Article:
overawed by the large budget he was handling for the first time,
perhaps he was intimidated by the all-enveloping Super-Tech-
nirama screen. Whatever the reason, the result is an abysmal
failure both as a film and as "A Story of -the Christ."
Nicholas Ray seems to have embraced the commercially
successful gimmicks of the late unlamented Cecil B. DeMille,
who recognized the basically dual nature of his audience. On
the one hand their eagerness to see everything they consider
sinful and taboo, and on the other, their desire to retain their
own sense of righteous respectability. KING OF KINGS gives
its audiences plenty of both. Since the film is about Christ it
must be both righteous and respectable. The director supplies
the sinful with the loving and adoring care with which his
camera caresses the fleshiness of Herod's court, and blood seeping from dead or wounded bodies.
FREEDOM AND OPPRESSION
In addition to all this there is a little "allegory" about freedom and tyrannical oppression — with obvious contemporary
overtones. The blurb in the official handbook of the film tells
us that: "The menace of tyranny is as great now as it was in
those days. The cruel, unscrupulous men and women pf ancient
times have their current ruthless counterparts." To stress this
"idea" the role of the Jewish rebel leader, Barrabas, is deliberately stressed, and Barrabas becomes at least as important a
character in the film as Christ himself.
The script, by Philip Yordan ,is written as a standard weepie
melodrama, full of personality clashes and cloying sentimentality.
The role of Christ as the mystical leader of a religion that has
inspired millions is under-stressed, and he is depicted as a pawn
in the rebellion of the Jews against the Romans. He is arrested
and crucified for the innocent part he played in the abortive
revolt of the Jews under Barrabas. Not content with these
changes, the script-writer has Judas betraying Christ, not for
30 pieces of silver, but as a measure towards winning freedom
for the Jews. Judas, for some fantastic reason that is never clarified, believes that Christ will loose miraculous thunderbolts on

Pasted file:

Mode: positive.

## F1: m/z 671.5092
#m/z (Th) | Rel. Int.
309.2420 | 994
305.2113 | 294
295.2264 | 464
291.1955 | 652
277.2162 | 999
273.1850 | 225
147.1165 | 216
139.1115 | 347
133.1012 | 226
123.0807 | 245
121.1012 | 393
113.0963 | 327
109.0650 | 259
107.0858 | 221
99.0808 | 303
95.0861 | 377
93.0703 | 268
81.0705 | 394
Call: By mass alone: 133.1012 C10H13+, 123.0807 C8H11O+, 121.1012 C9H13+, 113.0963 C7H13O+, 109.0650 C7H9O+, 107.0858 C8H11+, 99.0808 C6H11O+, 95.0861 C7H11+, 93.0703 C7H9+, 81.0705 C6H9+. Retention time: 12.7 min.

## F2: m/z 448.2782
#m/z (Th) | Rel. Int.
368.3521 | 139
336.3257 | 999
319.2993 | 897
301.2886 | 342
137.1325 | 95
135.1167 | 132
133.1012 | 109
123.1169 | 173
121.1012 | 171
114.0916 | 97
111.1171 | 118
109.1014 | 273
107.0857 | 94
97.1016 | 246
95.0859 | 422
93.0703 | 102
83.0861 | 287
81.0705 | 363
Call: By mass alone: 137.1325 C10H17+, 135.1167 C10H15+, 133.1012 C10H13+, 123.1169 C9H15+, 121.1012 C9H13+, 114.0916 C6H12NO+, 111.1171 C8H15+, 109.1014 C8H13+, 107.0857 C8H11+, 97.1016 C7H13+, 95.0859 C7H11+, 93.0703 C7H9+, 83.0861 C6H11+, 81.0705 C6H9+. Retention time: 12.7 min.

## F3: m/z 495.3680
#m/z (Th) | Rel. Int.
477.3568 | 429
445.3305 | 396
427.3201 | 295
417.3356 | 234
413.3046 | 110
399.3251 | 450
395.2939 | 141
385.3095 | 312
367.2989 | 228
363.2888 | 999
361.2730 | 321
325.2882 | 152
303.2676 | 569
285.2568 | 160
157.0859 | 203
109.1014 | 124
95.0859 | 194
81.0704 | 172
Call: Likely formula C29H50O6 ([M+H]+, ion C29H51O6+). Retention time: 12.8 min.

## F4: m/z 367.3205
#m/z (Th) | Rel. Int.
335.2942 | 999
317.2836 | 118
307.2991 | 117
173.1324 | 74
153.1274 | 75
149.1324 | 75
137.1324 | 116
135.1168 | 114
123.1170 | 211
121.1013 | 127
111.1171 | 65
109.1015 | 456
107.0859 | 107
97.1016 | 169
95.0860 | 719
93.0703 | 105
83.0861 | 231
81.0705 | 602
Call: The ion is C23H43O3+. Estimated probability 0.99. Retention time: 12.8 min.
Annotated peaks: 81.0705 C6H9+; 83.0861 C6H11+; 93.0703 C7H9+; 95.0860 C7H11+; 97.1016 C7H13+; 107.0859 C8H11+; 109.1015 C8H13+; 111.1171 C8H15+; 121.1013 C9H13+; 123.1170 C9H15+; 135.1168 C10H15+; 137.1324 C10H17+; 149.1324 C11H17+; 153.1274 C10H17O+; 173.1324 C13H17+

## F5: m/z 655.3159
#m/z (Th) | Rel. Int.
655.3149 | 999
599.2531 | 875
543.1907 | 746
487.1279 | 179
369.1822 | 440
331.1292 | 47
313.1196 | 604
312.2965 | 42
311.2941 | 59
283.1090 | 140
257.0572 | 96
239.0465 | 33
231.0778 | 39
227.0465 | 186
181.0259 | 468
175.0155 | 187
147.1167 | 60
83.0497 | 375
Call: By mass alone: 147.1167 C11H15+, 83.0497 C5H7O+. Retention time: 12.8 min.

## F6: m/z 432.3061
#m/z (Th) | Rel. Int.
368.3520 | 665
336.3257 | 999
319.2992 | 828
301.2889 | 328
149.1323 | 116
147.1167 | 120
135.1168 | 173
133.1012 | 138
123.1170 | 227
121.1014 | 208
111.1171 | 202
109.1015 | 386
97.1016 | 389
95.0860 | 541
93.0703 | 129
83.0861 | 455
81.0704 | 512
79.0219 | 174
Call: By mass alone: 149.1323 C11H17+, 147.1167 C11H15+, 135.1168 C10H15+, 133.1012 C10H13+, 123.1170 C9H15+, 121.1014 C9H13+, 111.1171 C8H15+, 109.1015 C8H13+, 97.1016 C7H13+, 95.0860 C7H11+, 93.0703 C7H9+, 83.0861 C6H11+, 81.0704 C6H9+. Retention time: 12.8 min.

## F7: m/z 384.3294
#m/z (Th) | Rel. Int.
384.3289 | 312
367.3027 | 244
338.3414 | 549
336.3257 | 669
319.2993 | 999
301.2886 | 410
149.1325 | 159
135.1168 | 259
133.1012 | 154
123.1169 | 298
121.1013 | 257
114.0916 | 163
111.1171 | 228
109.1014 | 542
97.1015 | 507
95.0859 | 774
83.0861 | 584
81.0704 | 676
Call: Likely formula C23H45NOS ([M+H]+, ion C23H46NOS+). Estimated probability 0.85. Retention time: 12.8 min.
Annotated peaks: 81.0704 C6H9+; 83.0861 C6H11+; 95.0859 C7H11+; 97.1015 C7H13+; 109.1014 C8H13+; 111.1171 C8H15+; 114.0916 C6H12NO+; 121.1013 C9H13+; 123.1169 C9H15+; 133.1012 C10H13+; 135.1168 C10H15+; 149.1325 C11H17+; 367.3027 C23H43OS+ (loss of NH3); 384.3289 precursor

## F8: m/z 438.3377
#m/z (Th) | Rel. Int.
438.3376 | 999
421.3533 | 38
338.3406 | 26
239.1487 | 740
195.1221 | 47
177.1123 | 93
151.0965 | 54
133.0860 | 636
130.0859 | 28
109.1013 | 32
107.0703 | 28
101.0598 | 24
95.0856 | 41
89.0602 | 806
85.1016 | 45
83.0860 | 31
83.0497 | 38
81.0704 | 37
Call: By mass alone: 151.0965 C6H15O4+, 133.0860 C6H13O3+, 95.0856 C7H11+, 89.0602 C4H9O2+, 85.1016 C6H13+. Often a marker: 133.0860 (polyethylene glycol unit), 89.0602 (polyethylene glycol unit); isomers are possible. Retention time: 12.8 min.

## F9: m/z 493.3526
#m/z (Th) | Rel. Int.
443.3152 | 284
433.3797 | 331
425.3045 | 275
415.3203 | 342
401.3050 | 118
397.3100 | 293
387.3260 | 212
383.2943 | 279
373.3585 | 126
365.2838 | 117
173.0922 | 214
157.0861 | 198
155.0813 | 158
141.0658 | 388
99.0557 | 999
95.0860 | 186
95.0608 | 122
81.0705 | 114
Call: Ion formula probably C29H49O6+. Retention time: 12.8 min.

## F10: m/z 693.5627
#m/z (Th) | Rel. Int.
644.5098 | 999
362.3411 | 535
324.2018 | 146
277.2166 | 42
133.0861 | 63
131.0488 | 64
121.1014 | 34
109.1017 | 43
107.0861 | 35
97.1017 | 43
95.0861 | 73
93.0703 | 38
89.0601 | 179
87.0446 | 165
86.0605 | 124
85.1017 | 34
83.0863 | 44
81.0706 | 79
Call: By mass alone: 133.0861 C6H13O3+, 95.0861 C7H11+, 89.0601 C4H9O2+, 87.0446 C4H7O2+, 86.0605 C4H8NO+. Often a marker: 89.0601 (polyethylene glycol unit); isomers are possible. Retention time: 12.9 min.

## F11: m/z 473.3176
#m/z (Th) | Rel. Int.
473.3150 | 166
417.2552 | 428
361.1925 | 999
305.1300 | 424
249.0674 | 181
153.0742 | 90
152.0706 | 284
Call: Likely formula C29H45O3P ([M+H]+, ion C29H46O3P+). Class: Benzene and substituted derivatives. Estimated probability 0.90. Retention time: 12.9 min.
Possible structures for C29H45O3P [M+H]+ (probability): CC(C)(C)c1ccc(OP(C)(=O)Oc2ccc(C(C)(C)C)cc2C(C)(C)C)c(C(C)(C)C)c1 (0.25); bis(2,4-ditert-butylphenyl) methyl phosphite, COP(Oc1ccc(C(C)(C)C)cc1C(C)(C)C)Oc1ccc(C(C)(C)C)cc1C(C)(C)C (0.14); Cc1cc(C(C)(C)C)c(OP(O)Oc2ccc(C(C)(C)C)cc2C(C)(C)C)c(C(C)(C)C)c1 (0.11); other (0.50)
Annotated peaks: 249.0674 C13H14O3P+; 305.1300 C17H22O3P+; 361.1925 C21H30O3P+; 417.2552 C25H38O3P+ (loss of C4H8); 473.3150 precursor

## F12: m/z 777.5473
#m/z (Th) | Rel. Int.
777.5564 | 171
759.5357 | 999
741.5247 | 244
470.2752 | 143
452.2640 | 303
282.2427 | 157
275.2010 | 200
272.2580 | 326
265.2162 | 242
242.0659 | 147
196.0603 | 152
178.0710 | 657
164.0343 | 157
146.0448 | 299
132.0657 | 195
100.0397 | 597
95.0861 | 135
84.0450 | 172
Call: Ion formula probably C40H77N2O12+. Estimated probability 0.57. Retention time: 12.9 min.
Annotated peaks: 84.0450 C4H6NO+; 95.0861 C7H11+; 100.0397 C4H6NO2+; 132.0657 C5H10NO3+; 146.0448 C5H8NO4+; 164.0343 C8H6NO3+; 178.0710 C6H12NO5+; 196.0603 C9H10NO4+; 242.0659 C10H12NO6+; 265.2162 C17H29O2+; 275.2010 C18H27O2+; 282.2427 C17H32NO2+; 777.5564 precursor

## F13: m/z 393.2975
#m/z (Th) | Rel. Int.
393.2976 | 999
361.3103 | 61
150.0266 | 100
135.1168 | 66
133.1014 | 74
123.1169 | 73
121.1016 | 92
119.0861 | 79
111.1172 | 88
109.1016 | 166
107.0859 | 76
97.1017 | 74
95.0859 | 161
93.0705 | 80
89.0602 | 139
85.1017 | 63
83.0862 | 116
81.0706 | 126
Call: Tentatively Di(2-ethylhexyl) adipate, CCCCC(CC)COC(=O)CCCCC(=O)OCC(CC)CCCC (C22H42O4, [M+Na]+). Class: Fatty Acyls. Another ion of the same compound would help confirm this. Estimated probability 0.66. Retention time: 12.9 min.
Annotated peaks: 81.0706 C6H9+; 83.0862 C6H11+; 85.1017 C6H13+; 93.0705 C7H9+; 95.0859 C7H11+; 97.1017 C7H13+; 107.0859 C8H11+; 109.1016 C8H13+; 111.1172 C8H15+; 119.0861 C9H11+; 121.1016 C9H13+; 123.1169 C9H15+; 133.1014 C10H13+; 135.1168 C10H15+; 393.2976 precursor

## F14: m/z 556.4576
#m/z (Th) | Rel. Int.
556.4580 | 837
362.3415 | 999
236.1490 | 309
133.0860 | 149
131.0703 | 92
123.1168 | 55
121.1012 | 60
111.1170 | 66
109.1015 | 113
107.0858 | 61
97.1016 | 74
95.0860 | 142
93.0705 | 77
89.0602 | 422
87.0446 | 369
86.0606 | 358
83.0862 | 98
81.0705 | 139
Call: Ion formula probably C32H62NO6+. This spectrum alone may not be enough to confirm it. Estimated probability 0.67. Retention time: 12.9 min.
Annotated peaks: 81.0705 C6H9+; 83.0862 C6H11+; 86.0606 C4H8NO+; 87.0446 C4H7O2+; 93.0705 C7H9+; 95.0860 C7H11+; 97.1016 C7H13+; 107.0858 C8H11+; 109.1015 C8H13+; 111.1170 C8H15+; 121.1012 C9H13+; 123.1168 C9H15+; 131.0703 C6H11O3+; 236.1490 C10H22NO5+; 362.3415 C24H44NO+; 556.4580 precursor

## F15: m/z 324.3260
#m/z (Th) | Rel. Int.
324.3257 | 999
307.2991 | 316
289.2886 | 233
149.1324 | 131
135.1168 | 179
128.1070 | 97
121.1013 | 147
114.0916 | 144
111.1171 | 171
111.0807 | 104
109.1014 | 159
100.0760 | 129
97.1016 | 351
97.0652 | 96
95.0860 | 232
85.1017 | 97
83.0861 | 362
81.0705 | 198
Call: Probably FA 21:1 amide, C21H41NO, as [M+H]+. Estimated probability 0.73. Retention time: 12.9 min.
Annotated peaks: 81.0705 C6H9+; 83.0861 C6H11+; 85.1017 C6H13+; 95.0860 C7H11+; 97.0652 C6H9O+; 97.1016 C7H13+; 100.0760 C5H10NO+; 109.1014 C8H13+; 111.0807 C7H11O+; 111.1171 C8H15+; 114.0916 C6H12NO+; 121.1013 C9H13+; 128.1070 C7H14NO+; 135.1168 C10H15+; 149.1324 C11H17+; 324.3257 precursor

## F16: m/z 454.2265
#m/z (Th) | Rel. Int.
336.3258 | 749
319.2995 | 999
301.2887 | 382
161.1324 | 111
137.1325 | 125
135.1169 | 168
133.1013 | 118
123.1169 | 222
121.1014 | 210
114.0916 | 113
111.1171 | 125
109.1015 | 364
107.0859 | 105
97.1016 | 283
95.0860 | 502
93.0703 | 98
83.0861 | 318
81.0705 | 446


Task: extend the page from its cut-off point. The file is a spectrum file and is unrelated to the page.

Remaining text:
the Roman oppressors if arrested, and thus liberate Judea.
POOR CASTING
It was a mistake that cost the director dearly to cast Jeffrey
Hunter as Christ.This "actor" has no more idea of the beauty and
power inherent in the Christ figure than has the script-writer.
It is a pity, also, that the director over-estimated the effect of
Hunter's supposedly mystical stare. Where Christ's eyes might
convey sorrow, gentleness or serene triumph in a destiny fulfilled, Hunter can only offer the glassy-eyed stare of a punch-
drunk boxer.
However, it might still have been possible for Nicholas Ray
to salvage something from this hocus-pocus collection of garbage.
A scene like the Temptation of Christ in the desert could have
been very powerful and moving; but where we should have felt
the strength and humility of Christ during his ordeal there is
only boredom and annoyance at a lost opportunity.
The photography is smooth, glassy and competent—but, with
some odd exceptions, generally uninspired
KING OF KINGS could have been a very moving portrayal
of a mystical Christ figure who was the fountainhead of one of
the world's great religions. Or it might have been a depiction
of a great moral and ethical teacher. That these opportunities
were lost is very disappointing, as is the fact that Nicholas Ray
has cranked out just another mish-mash collection of triteness,
banality and triviality.
U
THE SNACKERY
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4423 W. 10th Ave. CA 4-0833
5075 Kingswoy - HE 1-88)8
FREE  HOT  &  FAST  PIZZA